14321 is a clastic rock with a variety of lithic and microbreccia clasts. It contains 30% clasts. Because of its large size it has been affectionately been called "Big Bertha". The matrix of this sample is crystalline, moderately coherent and the result of sintering in hot ejecta blanket without digestion of clasts. Other authors attribute the recrystallisation of the matrix as due to “shock sintering”. The majority of the non-breccia clasts are aluminous basalts. Some are referred to as olivine vitrophyre. Only a small number of possibly-pristine plutonic rock fragments have been found and none of these are norite or ferroan anorthosite.
14321 weighed 8898 grams before analysis. The breccia matrix has not been well dated although 3.93 and 4.06 billion year ages are reported (Ar/Ar). Individual basalt clasts range from 3.84-3.94 billion years old.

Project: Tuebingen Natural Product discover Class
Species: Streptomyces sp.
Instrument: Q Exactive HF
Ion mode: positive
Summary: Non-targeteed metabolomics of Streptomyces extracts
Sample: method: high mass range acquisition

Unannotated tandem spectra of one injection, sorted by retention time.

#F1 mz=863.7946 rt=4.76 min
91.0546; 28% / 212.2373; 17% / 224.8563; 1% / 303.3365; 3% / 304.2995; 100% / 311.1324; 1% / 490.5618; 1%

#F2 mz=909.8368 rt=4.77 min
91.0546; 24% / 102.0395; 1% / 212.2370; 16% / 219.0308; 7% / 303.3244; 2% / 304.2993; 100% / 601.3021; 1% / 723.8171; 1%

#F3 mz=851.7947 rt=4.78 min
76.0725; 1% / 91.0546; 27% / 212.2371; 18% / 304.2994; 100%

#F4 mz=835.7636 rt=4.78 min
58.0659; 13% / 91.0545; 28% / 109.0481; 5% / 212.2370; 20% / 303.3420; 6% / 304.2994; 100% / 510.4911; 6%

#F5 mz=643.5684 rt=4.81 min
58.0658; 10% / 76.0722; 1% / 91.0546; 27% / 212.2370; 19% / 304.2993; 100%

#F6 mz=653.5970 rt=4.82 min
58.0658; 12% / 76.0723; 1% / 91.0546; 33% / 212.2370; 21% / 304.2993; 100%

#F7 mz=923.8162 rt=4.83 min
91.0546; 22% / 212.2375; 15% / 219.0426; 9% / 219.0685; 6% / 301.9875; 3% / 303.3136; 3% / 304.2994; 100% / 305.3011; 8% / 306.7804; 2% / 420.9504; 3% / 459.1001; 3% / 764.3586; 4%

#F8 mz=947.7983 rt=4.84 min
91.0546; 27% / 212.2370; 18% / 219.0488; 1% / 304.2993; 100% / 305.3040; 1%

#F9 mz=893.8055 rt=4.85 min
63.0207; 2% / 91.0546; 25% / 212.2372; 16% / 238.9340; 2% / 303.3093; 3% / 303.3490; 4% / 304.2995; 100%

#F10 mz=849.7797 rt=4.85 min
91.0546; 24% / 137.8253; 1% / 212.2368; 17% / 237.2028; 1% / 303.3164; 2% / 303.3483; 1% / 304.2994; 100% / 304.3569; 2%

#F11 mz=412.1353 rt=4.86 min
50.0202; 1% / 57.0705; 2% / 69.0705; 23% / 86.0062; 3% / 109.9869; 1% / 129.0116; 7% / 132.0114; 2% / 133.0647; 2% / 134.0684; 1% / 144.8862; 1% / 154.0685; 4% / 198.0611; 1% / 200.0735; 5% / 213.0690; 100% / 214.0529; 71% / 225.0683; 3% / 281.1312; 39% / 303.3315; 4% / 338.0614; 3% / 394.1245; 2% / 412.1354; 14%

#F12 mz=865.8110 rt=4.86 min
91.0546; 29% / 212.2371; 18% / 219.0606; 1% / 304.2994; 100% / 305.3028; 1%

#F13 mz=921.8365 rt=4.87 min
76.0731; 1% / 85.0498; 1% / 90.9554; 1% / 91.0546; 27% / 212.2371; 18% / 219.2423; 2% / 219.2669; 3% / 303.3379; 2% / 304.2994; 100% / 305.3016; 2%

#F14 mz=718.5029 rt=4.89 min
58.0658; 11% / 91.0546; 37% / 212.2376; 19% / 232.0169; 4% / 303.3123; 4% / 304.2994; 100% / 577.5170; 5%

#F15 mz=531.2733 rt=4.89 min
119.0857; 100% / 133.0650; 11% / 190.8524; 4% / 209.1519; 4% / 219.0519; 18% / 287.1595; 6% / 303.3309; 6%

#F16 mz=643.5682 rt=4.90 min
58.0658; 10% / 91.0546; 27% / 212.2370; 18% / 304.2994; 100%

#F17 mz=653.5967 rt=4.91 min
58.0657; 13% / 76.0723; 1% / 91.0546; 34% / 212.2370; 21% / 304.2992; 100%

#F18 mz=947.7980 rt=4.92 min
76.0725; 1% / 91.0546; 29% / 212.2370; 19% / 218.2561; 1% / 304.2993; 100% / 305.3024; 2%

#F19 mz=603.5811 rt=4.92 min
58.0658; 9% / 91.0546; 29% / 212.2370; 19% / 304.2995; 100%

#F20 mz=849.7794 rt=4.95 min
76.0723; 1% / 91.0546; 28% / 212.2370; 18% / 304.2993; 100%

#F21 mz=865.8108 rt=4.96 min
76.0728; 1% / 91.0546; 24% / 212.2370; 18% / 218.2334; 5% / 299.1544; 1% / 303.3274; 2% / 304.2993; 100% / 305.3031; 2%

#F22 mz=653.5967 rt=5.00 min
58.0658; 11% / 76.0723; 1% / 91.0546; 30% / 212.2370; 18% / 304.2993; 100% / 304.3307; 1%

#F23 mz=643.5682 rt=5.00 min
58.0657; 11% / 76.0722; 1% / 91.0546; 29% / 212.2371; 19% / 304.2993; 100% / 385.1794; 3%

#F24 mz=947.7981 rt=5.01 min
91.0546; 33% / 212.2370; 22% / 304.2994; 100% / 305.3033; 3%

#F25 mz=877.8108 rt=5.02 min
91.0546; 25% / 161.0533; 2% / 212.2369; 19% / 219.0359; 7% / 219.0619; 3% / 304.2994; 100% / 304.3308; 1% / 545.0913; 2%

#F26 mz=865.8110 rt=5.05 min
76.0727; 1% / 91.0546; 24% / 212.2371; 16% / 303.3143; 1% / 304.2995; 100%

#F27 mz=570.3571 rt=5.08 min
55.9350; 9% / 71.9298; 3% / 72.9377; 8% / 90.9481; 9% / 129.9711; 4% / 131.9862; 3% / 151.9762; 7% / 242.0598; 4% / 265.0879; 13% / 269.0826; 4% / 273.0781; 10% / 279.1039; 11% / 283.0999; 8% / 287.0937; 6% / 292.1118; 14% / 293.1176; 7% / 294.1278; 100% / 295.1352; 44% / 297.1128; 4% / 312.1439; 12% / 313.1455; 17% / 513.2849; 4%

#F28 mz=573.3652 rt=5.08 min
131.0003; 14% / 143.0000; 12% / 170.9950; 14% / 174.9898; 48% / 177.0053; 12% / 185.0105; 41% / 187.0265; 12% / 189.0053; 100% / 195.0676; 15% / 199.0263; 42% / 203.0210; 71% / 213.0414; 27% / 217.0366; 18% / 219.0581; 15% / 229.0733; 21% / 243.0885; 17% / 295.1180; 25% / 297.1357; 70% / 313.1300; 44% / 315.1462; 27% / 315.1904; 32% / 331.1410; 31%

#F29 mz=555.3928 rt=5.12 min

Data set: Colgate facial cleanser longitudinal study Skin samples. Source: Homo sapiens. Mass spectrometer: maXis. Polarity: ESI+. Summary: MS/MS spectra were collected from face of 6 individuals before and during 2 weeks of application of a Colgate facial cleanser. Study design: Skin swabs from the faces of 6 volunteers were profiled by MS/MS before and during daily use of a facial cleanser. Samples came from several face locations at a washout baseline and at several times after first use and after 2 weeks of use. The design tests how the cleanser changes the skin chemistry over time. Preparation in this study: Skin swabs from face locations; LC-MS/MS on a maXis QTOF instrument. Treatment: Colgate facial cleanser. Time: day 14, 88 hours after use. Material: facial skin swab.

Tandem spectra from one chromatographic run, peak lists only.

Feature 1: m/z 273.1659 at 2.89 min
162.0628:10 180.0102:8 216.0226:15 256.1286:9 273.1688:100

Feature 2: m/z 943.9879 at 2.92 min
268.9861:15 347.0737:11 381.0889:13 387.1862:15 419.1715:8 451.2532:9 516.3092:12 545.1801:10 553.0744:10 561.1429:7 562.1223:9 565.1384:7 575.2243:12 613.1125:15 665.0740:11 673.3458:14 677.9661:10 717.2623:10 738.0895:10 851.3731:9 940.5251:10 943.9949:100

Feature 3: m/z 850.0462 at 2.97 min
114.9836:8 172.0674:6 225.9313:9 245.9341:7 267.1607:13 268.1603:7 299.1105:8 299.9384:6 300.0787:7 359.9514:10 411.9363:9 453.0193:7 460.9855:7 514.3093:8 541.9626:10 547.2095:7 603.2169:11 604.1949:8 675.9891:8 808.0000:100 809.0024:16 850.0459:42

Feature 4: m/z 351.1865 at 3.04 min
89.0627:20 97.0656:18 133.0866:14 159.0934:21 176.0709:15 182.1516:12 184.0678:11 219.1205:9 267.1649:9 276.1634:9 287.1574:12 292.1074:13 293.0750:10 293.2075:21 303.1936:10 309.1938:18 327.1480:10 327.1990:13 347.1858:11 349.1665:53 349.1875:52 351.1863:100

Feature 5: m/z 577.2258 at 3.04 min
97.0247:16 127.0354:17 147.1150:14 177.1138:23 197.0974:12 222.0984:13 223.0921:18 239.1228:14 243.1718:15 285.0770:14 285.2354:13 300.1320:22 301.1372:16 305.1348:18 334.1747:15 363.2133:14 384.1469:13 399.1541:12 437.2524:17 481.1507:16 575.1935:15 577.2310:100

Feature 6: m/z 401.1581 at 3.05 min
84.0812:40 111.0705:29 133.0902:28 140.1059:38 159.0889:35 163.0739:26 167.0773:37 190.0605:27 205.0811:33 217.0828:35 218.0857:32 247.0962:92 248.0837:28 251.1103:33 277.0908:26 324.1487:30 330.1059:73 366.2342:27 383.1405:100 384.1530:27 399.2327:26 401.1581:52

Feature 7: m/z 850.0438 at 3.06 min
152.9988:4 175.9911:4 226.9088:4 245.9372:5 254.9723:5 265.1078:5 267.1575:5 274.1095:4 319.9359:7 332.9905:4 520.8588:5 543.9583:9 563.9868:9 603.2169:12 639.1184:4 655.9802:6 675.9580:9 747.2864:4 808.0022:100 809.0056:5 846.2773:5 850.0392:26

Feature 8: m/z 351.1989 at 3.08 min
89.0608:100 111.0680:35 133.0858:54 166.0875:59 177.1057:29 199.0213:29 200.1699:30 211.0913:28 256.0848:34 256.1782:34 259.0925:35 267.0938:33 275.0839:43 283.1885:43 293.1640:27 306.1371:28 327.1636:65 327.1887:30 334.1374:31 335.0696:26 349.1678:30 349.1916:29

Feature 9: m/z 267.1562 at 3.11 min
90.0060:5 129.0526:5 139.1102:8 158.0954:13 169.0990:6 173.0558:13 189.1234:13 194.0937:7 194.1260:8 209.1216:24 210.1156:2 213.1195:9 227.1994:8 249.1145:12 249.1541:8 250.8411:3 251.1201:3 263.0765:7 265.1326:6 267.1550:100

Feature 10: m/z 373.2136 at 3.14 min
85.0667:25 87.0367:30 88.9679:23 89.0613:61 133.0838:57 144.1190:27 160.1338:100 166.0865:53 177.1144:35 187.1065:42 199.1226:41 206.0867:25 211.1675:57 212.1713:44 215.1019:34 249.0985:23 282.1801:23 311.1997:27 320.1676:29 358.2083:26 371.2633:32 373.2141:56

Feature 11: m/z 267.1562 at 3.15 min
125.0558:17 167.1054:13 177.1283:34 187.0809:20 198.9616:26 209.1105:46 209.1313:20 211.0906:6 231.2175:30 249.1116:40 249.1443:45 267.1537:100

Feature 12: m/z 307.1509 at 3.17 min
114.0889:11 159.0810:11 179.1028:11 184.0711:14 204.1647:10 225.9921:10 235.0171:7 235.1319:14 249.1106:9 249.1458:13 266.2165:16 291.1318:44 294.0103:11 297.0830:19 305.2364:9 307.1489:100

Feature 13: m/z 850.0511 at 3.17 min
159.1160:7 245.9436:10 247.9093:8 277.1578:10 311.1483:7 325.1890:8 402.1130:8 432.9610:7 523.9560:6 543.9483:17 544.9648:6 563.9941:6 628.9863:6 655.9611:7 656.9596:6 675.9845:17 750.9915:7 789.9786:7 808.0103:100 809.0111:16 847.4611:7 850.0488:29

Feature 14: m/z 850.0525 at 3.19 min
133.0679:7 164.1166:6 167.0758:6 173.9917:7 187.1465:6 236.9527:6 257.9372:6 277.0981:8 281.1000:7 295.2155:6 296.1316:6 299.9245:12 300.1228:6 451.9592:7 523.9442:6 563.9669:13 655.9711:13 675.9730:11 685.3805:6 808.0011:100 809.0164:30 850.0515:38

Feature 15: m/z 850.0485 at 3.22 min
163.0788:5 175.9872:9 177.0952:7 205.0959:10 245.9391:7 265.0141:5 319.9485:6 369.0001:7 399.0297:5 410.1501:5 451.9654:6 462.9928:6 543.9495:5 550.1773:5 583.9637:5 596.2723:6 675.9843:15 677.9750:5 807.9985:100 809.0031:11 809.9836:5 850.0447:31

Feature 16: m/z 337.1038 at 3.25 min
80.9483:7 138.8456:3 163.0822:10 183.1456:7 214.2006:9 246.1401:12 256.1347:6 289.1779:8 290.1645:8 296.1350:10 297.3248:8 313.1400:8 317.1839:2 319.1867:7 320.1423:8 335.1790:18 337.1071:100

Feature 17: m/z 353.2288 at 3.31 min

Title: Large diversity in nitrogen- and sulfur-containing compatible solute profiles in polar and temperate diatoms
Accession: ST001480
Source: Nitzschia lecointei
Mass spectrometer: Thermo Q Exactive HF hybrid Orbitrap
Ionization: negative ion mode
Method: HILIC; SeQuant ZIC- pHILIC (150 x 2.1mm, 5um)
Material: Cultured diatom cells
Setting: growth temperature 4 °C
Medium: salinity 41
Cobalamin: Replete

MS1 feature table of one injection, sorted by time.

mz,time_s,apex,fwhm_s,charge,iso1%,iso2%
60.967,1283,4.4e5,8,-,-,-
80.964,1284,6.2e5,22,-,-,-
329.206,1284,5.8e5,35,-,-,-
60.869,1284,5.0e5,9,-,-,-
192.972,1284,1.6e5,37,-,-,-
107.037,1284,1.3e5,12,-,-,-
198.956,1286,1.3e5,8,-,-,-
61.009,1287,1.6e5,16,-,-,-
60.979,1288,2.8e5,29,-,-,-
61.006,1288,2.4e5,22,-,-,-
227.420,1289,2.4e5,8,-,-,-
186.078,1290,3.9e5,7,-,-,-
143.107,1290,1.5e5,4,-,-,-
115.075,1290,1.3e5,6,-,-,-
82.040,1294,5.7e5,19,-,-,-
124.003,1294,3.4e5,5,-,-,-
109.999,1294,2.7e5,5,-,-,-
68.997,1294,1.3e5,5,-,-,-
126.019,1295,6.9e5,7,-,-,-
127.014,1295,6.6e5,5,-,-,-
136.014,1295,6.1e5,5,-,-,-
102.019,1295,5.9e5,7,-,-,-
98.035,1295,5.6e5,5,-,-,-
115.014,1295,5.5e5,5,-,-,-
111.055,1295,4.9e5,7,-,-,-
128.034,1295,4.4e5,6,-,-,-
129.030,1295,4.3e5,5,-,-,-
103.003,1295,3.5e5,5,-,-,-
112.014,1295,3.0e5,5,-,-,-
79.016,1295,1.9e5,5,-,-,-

Further details of this and other Apollo samples are here: http://curator.jsc.nasa.gov/lunar/
The Apollo 14 landing site was in a region formed by impact-basin debris.
Most of the 42 kilograms of rocks and soil collected on Apollo 14 are breccias (rocks that are composed of fragments of other, older rocks). In some cases, the rock fragments that form a breccia are themselves breccias. Such rocks obviously have experienced complex histories with multiple generations of impact events. Some breccias were heated enough that some of the material in the rock was melted.
Apollo 14 was launched on 31 January 1971.